Predictors of sleep quality: stress exposure and the additive influence of six serotonergic polymorphisms

UNCG Author/Contributor (non-UNCG co-authors, if there are any, appear on document)
Gail M. Corneau (Creator)
The University of North Carolina at Greensboro (UNCG )
Web Site:
Suzanne Vrshek-Schallhorn

Abstract: Sleep is critical for physical and mental health and peak cognitive performance (Watson et al., 2015). While main effects of genetic and environmental factors, including stress, on sleep quality are well-established, the influence of gene-environment interactions on sleep merits further study. The present research evaluated the relationship between serotonergic genetic variation, exposure to recent perceived life stress, and sleep quality outcomes among a sample of emerging adults. Given the polygenic influences underlying sleep processes, the cumulative effect of single nucleotide polymorphisms (SNPs) in and near several serotonin system genes was examined. A genetic profile score was constructed using a sum of alleles hypothesized to confer risk for sleep disruption. Undergraduate participants provided DNA samples, wore wrist-actigraphs to record sleep-wake patterns over three nights, and completed daily diary entries for two weeks. Diaries included assessments of sleep quality and exposure to daily hassles, a form of life stress. Using hierarchical linear modeling, we evaluated the hypotheses that 1) daily hassles would be associated with poorer quality of sleep in main effect and 2) genetic profile scores would significantly moderate the relationship between hassles and sleep, such that higher genetic risk scores would predict poorer quality of sleep in the context of increased daily hassles. Findings indicated that interpersonal and non-interpersonal daily hassles did not predict self-reported or actigraph-measured sleep outcomes in main effect, and the interaction of hassles and serotonergic MLP score did not predict sleep outcomes. Results suggested that the study sample exhibited relatively healthy sleep patterns and reported relatively few hassles. The findings suggest avenues for future research, including exploration of the roles of additional forms of stress in sleep disruption.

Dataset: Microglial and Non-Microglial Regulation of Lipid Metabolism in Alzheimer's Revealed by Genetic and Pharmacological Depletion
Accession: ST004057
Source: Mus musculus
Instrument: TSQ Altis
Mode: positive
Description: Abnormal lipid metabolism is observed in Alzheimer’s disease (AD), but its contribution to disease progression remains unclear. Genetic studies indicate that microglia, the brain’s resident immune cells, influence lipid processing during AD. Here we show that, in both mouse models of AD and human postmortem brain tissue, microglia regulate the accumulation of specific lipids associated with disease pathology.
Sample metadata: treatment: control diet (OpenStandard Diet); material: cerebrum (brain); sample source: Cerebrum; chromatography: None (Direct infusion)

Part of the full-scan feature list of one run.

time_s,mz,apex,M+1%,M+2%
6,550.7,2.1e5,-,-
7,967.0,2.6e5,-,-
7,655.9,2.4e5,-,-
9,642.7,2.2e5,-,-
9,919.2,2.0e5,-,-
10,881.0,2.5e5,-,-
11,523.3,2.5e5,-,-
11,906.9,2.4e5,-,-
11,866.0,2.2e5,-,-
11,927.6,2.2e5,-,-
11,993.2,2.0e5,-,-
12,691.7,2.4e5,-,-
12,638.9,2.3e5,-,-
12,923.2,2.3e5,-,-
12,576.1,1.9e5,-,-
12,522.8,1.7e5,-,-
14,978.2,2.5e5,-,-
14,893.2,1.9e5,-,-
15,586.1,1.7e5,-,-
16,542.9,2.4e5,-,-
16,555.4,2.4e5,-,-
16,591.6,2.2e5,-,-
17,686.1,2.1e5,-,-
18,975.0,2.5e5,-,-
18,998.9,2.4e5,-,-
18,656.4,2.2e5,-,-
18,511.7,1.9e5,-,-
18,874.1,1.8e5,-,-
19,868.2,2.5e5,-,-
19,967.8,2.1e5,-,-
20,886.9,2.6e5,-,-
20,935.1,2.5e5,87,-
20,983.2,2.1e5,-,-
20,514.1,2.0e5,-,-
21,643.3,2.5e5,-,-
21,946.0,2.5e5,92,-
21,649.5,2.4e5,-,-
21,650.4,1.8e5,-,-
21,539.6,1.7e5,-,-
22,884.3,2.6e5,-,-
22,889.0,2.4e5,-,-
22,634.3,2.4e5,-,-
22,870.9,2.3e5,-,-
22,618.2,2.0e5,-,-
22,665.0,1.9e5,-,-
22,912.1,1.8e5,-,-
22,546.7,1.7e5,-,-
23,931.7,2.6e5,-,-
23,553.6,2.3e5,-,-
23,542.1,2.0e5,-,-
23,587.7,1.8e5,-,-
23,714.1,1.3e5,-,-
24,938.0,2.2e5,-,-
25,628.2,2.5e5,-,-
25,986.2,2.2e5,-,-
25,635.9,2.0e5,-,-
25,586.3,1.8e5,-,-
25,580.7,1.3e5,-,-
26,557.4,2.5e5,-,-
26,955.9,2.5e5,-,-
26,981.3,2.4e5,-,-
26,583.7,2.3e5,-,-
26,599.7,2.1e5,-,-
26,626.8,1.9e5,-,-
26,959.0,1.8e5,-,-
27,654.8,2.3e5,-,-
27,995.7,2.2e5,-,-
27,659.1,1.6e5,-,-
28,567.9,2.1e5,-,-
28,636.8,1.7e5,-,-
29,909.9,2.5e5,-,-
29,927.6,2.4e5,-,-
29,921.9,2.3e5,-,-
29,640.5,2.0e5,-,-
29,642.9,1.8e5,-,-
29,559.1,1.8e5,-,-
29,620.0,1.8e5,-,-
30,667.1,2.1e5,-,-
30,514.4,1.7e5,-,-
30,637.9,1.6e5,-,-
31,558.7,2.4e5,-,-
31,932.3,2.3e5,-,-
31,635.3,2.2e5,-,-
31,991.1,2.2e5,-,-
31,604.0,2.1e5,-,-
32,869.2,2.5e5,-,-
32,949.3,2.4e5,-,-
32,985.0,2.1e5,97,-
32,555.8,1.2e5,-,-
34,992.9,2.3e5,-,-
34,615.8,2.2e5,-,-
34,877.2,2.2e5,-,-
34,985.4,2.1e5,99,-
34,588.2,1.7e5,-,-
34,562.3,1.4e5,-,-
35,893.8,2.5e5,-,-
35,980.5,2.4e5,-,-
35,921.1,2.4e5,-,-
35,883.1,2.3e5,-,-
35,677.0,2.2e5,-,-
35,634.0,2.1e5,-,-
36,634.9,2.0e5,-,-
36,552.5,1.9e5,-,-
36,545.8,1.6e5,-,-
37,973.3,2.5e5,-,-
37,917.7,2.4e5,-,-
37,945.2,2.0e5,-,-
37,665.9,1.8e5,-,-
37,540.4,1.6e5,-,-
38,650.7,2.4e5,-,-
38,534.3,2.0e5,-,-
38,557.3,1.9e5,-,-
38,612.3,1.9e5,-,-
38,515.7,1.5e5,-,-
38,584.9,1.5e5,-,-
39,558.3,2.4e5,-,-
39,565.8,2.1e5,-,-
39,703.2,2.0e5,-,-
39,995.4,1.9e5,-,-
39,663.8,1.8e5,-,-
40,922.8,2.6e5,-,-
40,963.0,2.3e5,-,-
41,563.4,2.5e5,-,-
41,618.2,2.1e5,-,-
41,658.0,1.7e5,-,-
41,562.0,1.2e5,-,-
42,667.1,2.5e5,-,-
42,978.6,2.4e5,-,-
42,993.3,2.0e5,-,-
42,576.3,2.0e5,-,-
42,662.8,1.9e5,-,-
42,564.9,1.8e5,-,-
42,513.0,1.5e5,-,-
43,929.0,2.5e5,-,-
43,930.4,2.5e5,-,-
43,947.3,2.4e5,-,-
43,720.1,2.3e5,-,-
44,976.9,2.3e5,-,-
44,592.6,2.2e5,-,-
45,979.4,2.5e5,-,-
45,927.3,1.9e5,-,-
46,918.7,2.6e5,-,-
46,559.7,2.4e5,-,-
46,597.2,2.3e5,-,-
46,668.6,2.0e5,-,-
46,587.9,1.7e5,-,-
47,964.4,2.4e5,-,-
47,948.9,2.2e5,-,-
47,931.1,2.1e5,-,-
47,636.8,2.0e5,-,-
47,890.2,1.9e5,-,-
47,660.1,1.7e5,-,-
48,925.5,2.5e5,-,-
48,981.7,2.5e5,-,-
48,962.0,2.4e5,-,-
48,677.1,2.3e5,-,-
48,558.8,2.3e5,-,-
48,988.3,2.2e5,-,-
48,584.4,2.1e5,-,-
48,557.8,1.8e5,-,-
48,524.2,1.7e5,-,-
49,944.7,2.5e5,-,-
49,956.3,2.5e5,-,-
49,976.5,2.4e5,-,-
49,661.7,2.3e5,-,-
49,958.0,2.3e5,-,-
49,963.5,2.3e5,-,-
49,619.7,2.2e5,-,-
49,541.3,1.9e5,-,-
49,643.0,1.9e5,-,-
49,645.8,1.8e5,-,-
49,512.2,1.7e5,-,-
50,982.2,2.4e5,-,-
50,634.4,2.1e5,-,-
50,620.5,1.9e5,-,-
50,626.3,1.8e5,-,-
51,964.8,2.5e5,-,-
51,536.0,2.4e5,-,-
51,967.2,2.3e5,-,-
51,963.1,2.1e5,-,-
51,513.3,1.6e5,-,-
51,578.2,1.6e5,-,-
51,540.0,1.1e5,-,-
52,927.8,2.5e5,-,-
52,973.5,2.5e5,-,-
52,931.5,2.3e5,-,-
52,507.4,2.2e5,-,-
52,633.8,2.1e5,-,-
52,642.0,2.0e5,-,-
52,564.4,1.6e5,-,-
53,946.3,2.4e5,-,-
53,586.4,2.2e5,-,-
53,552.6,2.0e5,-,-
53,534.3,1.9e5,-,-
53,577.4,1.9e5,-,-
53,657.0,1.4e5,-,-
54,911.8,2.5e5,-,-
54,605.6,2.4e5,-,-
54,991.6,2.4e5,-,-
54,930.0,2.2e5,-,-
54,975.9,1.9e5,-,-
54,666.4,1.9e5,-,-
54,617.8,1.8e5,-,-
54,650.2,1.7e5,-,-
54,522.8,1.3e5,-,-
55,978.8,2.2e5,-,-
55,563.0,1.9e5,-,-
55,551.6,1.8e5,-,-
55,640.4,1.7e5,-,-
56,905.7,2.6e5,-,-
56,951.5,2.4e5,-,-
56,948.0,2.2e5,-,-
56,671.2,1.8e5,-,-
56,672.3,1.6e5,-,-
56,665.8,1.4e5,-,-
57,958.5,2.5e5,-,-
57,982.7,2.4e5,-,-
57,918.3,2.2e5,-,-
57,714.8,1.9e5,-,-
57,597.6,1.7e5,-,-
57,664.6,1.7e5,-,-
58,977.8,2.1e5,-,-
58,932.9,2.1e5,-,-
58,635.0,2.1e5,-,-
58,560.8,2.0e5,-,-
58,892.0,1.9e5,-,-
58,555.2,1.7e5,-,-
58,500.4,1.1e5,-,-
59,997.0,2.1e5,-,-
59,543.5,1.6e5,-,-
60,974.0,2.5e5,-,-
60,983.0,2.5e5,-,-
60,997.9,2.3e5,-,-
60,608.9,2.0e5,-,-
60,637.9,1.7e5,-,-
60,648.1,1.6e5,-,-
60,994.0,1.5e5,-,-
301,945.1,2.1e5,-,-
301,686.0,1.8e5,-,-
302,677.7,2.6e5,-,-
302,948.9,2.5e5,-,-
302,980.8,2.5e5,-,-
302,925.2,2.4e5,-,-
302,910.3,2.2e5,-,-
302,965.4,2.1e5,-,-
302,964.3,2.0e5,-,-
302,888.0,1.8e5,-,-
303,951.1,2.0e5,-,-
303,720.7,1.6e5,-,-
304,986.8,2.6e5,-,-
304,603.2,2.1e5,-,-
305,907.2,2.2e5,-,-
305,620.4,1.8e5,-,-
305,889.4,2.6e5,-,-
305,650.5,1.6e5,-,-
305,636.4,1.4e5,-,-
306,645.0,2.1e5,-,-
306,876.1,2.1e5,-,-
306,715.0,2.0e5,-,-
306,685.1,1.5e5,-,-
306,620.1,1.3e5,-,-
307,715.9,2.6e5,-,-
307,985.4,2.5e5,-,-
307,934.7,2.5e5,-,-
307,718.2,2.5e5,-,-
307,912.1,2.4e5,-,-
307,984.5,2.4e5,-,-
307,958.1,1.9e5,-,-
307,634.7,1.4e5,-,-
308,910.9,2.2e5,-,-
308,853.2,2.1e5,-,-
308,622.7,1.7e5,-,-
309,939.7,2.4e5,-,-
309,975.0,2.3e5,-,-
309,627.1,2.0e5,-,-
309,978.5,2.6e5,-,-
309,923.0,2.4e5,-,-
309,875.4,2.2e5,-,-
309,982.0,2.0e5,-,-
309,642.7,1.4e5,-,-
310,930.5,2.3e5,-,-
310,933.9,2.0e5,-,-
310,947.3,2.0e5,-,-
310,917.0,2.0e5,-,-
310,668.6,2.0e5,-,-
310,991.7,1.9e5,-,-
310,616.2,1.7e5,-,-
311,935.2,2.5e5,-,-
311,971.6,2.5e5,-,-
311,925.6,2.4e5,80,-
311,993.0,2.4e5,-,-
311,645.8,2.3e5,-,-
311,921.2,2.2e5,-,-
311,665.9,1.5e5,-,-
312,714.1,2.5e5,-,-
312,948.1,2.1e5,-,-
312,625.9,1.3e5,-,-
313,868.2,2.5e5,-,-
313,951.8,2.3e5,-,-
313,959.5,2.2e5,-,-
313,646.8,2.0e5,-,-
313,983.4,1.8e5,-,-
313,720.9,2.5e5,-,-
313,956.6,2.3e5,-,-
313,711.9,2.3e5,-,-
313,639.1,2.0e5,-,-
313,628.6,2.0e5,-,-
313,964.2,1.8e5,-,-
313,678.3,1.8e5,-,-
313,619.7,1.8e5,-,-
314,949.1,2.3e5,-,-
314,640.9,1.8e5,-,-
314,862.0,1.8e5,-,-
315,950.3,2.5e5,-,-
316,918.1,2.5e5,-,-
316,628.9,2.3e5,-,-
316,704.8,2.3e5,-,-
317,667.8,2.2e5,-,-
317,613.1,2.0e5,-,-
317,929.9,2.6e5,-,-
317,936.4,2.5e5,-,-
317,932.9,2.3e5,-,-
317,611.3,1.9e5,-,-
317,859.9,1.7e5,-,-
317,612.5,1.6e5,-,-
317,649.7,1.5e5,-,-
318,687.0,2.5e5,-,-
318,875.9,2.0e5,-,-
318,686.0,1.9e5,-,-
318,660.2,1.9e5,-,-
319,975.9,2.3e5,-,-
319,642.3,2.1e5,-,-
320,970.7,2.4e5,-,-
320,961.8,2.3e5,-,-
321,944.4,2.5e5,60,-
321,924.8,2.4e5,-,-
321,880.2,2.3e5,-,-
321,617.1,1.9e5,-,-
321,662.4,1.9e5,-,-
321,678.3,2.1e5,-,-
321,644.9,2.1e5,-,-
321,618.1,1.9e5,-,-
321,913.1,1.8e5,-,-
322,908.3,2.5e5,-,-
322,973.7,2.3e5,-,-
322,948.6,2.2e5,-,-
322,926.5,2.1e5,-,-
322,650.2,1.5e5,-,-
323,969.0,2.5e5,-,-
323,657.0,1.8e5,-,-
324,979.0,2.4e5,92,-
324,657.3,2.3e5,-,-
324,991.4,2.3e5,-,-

Additional Information

Language: English
Date: 2018
Actigraphy, Additive serotonergic variation, Daily hassles, Gene-environment interaction, Sleep disturbance
Sleep $x Physiological aspects
Sleep $x Psychological aspects
Serotoninergic mechanisms
Genetic polymorphisms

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